Greek Government Pledges To Crack Down On Tax Evasion In order to win an extension on its debt repayment program, the new Greek government has promised to pursue wealthy tax evaders — but so did every previous administration since the debt crisis began.

Greek Government Pledges To Crack Down On Tax Evasion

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LINDA WERTHEIMER, HOST:

The Greek government has proposed a series of financial reforms that it says will help the economically troubled country get out of debt. One reform is cracking down on tax evasion, something that is embedded in Greek culture. The government regularly collects far less than projected, but as Joanna Kakissis explains from Athens, this government says it will succeed where others have failed by going after rich tax evaders.

JOANNA KAKISSIS, BYLINE: The leftist Syriza party swept into power last month by convincing Greeks that previous governments helped the rich evade taxes while the poor and middle class had to pay. In a speech to parliament, Finance Minister Yanis Varoufakis says this is why Greeks do not back reforms.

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YANIS VAROUFAKIS: (Speaking Greek).

KAKISSIS: "Developers, cartels, banks and media conglomerates are left untouched," he says, "at a time when workers and small-business owners are losing everything."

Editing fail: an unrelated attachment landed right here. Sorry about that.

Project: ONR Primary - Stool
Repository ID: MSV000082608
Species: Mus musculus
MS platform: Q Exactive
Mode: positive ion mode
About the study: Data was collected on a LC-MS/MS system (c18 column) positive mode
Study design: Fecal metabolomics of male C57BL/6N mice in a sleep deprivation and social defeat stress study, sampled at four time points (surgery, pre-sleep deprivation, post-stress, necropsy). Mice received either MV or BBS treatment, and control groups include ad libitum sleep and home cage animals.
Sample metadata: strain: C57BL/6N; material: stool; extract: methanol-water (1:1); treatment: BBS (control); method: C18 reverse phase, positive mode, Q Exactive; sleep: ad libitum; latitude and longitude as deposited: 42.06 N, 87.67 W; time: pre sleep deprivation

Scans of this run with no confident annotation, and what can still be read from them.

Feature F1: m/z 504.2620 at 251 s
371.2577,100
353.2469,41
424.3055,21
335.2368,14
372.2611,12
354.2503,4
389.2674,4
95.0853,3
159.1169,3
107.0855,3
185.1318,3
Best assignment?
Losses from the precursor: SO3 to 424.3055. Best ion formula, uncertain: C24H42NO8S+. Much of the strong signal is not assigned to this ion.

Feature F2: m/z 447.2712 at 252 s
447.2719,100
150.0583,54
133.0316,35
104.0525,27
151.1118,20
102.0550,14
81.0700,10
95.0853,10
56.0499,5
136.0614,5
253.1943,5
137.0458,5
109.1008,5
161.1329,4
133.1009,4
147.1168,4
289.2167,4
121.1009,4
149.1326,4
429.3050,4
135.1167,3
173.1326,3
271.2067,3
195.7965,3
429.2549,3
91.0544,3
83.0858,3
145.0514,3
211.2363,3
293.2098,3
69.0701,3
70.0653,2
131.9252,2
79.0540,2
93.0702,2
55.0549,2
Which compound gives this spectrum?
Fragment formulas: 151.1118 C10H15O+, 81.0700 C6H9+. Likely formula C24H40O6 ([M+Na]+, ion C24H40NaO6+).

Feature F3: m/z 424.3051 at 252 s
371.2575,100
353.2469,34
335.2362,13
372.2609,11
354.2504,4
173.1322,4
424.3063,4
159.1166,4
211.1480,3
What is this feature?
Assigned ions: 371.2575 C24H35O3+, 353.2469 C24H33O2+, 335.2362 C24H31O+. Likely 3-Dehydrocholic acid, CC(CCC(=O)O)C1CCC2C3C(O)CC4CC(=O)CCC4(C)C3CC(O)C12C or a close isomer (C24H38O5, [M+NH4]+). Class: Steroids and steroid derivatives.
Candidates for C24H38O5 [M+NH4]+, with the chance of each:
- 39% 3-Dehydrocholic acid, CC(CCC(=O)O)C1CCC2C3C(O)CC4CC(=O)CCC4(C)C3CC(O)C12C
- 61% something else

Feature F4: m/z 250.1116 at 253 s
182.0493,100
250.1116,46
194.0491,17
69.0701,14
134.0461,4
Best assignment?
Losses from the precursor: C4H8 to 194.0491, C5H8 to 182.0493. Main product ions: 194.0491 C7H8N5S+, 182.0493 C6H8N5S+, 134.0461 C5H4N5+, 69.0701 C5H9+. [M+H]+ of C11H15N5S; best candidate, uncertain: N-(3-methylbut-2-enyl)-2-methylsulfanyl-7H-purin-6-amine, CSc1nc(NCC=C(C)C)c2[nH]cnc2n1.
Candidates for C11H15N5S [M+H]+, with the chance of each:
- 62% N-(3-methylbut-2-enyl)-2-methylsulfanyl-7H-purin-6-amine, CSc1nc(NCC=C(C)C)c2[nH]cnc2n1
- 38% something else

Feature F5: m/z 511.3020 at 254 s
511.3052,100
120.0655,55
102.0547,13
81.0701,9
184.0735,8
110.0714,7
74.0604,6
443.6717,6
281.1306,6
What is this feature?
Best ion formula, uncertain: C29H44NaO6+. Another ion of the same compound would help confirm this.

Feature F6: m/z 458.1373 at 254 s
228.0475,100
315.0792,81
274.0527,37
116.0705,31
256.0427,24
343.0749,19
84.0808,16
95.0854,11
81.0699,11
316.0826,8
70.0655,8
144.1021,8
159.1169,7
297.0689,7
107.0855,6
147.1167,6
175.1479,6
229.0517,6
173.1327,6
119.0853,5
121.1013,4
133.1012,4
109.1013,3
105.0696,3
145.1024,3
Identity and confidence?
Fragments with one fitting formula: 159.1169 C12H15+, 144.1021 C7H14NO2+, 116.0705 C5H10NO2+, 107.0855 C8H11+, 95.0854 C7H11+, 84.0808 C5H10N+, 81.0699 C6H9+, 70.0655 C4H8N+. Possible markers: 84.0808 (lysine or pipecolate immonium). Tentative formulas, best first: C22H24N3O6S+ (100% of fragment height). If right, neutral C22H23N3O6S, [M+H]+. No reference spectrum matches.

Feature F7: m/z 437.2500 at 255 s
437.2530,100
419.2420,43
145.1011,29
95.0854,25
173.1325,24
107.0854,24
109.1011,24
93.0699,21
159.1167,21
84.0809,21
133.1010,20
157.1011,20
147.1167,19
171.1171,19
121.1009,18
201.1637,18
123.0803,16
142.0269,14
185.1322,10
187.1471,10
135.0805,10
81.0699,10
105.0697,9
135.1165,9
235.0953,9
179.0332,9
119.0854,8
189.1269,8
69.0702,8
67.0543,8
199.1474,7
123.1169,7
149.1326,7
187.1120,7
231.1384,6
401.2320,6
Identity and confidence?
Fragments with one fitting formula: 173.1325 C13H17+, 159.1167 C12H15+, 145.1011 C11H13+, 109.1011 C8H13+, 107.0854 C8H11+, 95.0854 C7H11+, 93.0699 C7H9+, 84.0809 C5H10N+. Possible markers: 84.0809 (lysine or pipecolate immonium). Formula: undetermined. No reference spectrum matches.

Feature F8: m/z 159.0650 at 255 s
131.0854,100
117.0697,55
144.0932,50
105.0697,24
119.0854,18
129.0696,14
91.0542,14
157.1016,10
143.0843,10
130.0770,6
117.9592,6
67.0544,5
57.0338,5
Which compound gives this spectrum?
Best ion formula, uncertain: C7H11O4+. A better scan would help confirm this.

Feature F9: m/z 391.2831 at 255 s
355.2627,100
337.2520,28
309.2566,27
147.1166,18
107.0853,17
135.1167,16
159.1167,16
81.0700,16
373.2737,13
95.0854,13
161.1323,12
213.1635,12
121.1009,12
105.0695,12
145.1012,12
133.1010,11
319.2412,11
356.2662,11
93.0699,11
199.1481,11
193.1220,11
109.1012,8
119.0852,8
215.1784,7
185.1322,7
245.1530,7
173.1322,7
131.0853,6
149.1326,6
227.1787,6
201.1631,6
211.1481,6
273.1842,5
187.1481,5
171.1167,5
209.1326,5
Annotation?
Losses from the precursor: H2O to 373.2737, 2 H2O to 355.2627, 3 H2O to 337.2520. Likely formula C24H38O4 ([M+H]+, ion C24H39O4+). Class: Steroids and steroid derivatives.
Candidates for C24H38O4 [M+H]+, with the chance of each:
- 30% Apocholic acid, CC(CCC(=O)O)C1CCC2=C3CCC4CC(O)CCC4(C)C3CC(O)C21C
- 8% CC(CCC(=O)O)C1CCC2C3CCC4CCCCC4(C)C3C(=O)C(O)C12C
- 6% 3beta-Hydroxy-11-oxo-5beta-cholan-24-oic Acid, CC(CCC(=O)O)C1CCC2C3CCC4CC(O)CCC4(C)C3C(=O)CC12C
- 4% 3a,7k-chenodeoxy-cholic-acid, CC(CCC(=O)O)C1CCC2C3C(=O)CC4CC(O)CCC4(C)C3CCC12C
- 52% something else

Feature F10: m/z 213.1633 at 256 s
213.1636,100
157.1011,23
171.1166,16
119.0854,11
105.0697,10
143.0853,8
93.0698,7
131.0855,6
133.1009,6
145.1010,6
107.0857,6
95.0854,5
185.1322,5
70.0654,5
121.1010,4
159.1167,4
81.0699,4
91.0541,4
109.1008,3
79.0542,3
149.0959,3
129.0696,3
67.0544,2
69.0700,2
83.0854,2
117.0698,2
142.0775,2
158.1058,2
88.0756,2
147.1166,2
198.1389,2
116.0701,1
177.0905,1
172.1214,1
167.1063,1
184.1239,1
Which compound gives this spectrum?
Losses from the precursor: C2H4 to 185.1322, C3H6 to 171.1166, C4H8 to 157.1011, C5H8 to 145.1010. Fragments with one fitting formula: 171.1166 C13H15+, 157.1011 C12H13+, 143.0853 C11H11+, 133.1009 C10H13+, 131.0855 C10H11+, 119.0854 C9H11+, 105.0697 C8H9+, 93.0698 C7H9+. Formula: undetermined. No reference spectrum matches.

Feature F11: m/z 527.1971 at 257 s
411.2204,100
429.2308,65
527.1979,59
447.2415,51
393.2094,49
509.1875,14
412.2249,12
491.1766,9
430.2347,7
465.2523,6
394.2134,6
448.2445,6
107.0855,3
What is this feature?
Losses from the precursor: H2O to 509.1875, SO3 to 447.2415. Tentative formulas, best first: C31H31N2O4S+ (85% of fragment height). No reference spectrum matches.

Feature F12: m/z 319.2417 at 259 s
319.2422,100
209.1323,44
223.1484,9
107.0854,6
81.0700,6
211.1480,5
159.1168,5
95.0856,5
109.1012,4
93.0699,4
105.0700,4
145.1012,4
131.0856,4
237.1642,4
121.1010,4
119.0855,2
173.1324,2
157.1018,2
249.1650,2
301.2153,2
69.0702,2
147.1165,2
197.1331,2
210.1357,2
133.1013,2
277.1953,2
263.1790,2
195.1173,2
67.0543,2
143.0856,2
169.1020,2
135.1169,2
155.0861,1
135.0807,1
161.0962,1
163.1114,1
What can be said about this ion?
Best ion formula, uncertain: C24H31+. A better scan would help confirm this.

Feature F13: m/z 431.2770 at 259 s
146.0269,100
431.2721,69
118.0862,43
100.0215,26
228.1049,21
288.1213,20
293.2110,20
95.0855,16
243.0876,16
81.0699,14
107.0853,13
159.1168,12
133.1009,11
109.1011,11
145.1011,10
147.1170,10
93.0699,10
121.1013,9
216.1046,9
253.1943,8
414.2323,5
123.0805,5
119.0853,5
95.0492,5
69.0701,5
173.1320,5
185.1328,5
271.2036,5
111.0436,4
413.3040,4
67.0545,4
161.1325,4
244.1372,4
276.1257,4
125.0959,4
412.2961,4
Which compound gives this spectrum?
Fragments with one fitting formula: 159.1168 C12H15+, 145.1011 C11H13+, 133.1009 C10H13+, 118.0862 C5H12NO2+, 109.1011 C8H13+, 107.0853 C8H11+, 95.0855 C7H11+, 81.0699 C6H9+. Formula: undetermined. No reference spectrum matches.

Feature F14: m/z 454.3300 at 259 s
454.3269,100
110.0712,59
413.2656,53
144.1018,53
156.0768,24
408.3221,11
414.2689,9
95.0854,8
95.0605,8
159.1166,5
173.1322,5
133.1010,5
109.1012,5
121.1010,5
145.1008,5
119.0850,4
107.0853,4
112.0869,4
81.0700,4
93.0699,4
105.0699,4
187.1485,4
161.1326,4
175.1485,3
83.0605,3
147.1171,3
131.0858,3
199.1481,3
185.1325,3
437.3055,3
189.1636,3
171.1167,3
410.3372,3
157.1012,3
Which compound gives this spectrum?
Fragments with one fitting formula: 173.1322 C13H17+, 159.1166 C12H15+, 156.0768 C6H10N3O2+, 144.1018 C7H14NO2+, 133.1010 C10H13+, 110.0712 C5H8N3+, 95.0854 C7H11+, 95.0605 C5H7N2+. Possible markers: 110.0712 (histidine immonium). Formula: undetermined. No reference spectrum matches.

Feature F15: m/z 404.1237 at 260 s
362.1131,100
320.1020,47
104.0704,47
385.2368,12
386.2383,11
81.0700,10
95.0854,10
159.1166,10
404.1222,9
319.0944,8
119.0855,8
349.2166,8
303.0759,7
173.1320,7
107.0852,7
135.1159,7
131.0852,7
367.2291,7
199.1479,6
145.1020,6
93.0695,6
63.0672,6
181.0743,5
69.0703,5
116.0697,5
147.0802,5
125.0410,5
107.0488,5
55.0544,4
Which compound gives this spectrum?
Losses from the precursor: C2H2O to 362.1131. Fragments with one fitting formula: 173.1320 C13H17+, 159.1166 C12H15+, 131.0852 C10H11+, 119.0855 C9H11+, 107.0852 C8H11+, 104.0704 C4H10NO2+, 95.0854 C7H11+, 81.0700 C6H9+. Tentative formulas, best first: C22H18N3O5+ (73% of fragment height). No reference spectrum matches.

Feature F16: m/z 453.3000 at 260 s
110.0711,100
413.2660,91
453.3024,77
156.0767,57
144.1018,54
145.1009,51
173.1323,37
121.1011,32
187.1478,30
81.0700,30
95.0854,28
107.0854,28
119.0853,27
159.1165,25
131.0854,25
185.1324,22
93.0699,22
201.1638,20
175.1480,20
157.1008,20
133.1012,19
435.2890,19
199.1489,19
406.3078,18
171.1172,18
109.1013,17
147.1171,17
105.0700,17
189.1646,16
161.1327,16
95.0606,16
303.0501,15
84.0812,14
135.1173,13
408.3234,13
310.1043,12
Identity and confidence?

Now the government says it will go after big-fish tax evaders to raise money for social relief programs. But Diomidis Spinellis, a computer scientist who oversaw tax collection in a previous administration, explains that many small-owned family businesses also evade taxes.

DIOMIDIS SPINELLIS: Unfortunately, the exhibition is happening across the board, and many small fish need to be caught. Tax compliance must be vastly improved across the board.

KAKISSIS: To get results, he says, the government must also simplify an overly complex tax code and also press the judicial system to prosecute tax evasion cases. It must also deal with corruption within the tax collection system. The union of tax collectors sued Spinellis just for talking about it. For NPR News, I'm Joanna Kakissis in Athens.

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